Dirk Koetter spoke to the media on Thursday and touched on the idea of incorporating more run-pass option plays into Tampa’s offense.
“I think everybody in the league is probably going to do more of it this year. The success that Philly had, it’s a copycat league,” Koetter said at the podium. While it wasnt much of a detailed explanation, tight end Cameron Brate elaborated a little bit more on the subject.
“We did kind of steal some of those concepts, or at least some of those ideas, from the Eagles, the Rams - some of the offenses that did have a ton of success last year. [We’re] just kind of watching what they did on film and seeing what was successful for them. That’s just coming from the college game. They took it from someone else, like you said, a copycat league.”
The idea of RPOs in Tampa has to bring a smile to the faces of many Bucs fans. It would add a new, exciting dimension to an offense that was very vanilla last season and the Bucs have all the right personnel to pull it off.
But can they pull it off? That question is why we are here today, folks.
A very, very common theme thrown around the NFL for a while now - as mentioned per Koetter and Brate - is that the NFL is a copycat league. When a team finds a new route to get on the high road to success, all of the bottom feeders - and some of the top dogs, even - look for a way to ride some coattails to their own versions of victory.
Before the Eagles’ success with the RPO, it was the up-tempo, no-huddle offense that had begun to make its way through the league after the major success that quarterbacks Peyton Manning and Tom Brady had with the respective system.
This is an example of a copycat trend that stuck around. Examples of those that didn’t work would be the read-option and the Wildcat package - and teams more often than not fall into this trap of a new system that holds plenty of potential but also a ton of mystery.
Obviously, an indicator of a team’s success when attempting to “borrow” these strategies depends on the current roster of the team. One reason why teams fall into a hole trying to replicate these ideas is because they tend to force systems upon a roster that isn’t equipped to execute said system. This can catapult a team into a downward spiral of bad decision-making, rushed evaluations, bad acquisitions and whatever else that would go into the process of trying to shapeshift a roster on the fly - which can set an organization back for years.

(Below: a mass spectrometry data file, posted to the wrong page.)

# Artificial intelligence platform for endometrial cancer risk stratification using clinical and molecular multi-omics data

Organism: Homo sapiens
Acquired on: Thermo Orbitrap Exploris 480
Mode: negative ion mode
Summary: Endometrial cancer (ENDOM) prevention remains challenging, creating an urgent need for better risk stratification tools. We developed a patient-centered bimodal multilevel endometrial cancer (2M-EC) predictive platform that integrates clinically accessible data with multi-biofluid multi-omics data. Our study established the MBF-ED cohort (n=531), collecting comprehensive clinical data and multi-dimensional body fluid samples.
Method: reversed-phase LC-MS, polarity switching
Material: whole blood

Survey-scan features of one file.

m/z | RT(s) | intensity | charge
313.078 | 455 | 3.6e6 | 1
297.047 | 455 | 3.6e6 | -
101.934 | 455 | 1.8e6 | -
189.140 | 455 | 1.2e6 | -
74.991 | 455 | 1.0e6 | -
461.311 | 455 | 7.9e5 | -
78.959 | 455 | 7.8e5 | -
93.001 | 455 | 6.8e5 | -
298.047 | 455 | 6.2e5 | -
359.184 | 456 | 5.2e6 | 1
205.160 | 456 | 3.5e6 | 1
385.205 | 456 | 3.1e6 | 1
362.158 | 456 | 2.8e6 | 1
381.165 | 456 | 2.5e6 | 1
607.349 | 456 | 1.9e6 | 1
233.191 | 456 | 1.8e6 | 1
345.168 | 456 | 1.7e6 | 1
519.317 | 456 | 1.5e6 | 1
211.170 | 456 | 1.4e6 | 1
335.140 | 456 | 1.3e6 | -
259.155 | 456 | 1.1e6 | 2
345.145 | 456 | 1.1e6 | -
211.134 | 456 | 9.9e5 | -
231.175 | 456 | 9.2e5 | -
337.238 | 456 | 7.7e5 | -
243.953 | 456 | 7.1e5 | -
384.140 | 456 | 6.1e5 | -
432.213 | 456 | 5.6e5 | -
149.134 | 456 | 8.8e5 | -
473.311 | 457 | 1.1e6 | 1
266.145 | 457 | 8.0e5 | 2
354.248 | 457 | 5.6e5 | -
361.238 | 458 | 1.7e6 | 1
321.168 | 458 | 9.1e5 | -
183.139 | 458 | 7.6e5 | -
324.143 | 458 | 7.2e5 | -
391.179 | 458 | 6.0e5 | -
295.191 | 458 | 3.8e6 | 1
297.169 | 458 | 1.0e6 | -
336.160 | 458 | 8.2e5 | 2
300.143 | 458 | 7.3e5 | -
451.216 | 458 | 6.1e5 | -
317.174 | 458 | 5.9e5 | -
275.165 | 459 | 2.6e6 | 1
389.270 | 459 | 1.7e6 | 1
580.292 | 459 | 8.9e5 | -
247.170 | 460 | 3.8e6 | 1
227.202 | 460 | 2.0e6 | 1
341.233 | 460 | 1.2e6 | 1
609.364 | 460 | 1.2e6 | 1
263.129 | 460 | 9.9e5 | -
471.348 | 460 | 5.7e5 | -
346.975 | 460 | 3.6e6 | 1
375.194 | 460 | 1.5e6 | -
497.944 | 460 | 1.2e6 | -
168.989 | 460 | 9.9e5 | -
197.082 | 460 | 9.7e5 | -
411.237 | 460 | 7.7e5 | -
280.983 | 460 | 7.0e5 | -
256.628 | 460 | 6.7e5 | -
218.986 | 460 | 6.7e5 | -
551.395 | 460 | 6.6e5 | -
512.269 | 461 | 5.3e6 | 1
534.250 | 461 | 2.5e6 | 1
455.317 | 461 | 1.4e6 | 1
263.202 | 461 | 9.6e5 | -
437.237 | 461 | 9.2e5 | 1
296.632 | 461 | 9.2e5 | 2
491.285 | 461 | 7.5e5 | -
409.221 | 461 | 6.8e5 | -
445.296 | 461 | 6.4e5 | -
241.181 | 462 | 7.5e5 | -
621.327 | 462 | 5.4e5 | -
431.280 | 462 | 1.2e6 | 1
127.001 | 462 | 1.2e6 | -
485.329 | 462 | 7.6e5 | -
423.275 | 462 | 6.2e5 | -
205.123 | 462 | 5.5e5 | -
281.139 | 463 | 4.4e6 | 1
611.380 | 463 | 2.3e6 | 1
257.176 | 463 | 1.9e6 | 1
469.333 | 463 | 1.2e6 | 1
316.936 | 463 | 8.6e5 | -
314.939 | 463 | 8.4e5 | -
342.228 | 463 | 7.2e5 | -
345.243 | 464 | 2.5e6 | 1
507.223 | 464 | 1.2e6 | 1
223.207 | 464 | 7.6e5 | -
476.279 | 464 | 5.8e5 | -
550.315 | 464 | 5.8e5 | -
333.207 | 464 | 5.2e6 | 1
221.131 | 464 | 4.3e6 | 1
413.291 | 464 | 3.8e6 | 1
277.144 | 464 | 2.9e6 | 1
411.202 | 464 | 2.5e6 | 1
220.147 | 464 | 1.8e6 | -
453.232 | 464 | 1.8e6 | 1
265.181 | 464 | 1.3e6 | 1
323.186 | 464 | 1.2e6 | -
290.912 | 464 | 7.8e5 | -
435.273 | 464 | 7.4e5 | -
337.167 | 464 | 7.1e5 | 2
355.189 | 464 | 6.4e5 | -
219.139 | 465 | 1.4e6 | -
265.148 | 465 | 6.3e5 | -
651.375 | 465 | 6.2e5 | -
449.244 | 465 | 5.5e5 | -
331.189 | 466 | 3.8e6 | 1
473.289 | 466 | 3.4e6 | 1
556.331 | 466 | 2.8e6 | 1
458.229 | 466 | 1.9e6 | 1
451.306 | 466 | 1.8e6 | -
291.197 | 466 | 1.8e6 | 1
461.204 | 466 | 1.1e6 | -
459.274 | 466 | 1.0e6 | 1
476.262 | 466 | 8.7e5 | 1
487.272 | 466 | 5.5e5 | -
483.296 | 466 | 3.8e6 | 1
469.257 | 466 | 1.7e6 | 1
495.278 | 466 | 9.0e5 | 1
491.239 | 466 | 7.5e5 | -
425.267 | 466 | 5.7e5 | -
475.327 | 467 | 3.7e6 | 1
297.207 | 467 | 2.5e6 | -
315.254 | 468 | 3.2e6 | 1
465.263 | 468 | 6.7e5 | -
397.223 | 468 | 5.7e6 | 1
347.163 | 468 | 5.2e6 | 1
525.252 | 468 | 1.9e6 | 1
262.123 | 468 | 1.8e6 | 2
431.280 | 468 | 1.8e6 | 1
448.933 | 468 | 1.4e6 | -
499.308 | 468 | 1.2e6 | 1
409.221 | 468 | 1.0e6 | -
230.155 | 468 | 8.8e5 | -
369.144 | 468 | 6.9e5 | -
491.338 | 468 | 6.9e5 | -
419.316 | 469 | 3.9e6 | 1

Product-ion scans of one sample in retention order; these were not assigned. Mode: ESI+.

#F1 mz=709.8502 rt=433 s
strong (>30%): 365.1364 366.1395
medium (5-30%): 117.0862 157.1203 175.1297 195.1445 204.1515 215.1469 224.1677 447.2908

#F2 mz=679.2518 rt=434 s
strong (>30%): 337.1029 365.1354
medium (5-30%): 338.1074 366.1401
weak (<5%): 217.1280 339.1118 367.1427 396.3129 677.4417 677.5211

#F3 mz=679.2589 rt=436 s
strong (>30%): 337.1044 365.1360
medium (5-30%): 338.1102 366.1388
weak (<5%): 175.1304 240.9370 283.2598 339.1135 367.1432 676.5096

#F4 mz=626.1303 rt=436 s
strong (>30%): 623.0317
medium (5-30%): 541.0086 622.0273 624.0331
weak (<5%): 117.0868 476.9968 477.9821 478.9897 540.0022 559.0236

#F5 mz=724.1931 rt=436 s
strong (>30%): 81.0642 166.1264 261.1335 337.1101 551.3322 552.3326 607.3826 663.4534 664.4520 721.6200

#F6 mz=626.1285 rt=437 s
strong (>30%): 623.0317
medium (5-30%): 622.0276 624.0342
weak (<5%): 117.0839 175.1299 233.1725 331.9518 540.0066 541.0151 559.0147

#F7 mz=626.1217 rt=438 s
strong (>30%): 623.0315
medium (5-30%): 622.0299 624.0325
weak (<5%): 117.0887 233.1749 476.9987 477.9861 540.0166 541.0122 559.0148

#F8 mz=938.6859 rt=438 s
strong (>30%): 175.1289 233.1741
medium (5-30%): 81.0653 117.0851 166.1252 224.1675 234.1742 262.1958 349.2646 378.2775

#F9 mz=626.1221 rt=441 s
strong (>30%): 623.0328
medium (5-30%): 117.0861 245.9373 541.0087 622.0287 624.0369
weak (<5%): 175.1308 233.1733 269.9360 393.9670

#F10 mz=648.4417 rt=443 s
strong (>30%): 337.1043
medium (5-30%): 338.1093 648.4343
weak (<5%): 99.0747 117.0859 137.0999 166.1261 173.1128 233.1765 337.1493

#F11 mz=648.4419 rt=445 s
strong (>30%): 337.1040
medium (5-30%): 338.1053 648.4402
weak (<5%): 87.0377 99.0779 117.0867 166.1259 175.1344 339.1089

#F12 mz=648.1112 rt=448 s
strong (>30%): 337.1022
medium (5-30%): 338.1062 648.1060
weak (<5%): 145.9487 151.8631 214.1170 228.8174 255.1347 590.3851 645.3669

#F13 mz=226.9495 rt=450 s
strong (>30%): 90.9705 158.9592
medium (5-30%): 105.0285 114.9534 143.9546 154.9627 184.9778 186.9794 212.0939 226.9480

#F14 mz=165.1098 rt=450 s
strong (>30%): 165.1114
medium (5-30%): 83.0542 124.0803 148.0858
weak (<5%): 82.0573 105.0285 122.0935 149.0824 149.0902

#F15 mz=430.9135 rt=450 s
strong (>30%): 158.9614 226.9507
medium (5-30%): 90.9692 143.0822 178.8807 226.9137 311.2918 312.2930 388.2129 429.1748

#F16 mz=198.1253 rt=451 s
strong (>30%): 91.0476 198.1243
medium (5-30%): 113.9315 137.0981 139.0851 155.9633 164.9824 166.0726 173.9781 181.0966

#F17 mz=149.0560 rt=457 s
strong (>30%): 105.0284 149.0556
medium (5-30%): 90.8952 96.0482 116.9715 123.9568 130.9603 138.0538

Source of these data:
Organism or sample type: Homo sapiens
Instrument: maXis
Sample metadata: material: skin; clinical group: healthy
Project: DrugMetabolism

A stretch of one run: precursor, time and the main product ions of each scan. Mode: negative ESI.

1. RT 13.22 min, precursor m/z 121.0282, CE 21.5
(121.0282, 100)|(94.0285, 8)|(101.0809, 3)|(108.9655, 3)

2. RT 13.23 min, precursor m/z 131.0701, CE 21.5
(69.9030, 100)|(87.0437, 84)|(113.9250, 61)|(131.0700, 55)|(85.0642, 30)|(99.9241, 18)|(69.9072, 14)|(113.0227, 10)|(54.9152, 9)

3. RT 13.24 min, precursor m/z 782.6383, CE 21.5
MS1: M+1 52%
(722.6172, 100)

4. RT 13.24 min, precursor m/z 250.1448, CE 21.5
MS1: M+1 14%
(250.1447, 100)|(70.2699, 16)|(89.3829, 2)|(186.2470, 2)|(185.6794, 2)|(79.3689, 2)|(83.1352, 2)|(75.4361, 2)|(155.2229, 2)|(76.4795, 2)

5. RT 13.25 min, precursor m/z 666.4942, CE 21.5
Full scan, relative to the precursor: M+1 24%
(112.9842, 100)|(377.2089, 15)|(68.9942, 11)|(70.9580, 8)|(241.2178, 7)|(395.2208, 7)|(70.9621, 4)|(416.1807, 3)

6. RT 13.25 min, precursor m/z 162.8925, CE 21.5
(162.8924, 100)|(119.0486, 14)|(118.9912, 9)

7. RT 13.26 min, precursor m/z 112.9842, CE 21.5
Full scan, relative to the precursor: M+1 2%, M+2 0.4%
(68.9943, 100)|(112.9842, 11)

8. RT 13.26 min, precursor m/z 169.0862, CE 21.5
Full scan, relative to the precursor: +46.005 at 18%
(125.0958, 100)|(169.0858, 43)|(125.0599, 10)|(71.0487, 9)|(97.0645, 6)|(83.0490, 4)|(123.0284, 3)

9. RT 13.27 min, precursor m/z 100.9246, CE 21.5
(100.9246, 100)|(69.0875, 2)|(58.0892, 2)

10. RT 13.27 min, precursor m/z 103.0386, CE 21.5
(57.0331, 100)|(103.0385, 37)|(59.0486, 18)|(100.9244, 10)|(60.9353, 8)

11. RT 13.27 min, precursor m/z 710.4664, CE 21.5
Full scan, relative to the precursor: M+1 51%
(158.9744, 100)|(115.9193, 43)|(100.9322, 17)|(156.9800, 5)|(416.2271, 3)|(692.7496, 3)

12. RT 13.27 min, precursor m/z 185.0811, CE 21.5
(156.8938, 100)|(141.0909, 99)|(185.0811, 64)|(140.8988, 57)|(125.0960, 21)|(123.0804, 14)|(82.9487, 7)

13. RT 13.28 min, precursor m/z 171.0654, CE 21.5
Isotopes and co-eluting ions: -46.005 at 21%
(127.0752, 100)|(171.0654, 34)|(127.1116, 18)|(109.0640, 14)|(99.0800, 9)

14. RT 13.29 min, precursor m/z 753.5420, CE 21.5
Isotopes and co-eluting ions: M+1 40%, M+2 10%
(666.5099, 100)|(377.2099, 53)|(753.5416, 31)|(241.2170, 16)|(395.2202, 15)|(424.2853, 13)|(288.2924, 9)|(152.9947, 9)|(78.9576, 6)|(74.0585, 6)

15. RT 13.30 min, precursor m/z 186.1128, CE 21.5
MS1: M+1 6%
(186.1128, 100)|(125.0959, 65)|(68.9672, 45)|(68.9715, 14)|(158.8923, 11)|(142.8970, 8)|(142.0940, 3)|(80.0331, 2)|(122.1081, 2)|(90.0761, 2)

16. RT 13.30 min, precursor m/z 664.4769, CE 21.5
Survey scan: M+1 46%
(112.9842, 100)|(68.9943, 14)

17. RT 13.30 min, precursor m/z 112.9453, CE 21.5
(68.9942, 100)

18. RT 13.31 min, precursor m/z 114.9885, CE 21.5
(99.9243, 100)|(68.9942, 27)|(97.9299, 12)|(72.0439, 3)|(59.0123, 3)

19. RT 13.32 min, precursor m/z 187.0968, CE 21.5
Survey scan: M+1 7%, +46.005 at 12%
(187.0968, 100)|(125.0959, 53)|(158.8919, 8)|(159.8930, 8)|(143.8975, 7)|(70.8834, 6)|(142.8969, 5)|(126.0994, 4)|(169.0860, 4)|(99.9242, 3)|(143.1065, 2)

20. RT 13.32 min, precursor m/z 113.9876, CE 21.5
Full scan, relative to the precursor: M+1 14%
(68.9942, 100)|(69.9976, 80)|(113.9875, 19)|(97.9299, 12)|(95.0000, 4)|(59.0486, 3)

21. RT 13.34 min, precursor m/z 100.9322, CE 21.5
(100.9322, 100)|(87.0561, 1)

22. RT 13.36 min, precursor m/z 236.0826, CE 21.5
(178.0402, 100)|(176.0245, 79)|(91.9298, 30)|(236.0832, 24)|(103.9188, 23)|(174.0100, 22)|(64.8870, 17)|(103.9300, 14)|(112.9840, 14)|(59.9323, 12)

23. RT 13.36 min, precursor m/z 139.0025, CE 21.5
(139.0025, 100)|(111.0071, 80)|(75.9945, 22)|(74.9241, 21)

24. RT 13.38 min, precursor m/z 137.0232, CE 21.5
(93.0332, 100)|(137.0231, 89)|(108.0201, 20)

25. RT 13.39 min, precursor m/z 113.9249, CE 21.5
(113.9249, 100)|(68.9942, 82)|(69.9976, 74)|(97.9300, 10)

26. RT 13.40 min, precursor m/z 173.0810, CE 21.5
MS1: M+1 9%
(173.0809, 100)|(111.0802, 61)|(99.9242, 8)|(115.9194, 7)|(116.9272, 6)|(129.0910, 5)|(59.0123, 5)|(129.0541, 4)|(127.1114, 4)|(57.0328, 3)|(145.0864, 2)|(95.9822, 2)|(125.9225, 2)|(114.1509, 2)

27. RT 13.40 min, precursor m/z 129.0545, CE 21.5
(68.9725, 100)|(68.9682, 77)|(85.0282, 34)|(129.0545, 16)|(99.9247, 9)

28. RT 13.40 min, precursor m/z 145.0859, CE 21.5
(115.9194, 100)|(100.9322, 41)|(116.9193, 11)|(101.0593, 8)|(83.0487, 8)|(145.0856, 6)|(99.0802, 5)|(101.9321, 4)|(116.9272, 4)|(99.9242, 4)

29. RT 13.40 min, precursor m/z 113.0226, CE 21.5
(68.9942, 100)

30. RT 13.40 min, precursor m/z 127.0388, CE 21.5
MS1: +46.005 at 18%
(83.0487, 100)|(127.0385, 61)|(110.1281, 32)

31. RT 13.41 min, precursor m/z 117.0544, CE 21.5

But why would professionals rush into this type of decision? One answer is pretty clear and it’s right down the road in the form of the Bucs. Tampa isn’t the Browns, but they are still an organization whose front office is on the ropes for 2018. If they don’t win now, they’re gone and despair breeds desire - whether it’s good or bad.
It’s akin to the never-ending quarterback search that most teams go through on a regular basis. Teams practically force themselves to fall in love with quarterbacks (thank you, Buffalo) just to have a sense of comfort that they found “their guy” that will take them to the next level. This done in the sense that it’s a quarterback’s league - another tricky trend an organization tends to follow blindly.
So, teams will give away two weighty second-round picks just to move up five spots, or three first-round picks and a second-rounder (Redskins) to acquire a quarterback - just to give themselves one more year with the hopes that their job has been saved.
More oftentimes than not, however, this strategy doesn’t work out and teams pigeonhole themselves looking for a particular player. In return, they make decisions like the ones mentioned in the previous paragraph that can create a tailspin for an organization.
Defensive flexibilty and schemes have evolved more and more over the years forcing teams to get creative, so why not get creative to stay ahead of the curve instead of following behind the car in front of you?
And to round everything out, it’s pretty ironic how the teams that start these trends (Broncos, Patriots, Seahawks, Eagles) have the most success within these systems. Maybe, just maybe, it’s because they developed these systems organically around the players they already had - not the ones that they want.
Perhaps that is something the NFL should think about copying - originality.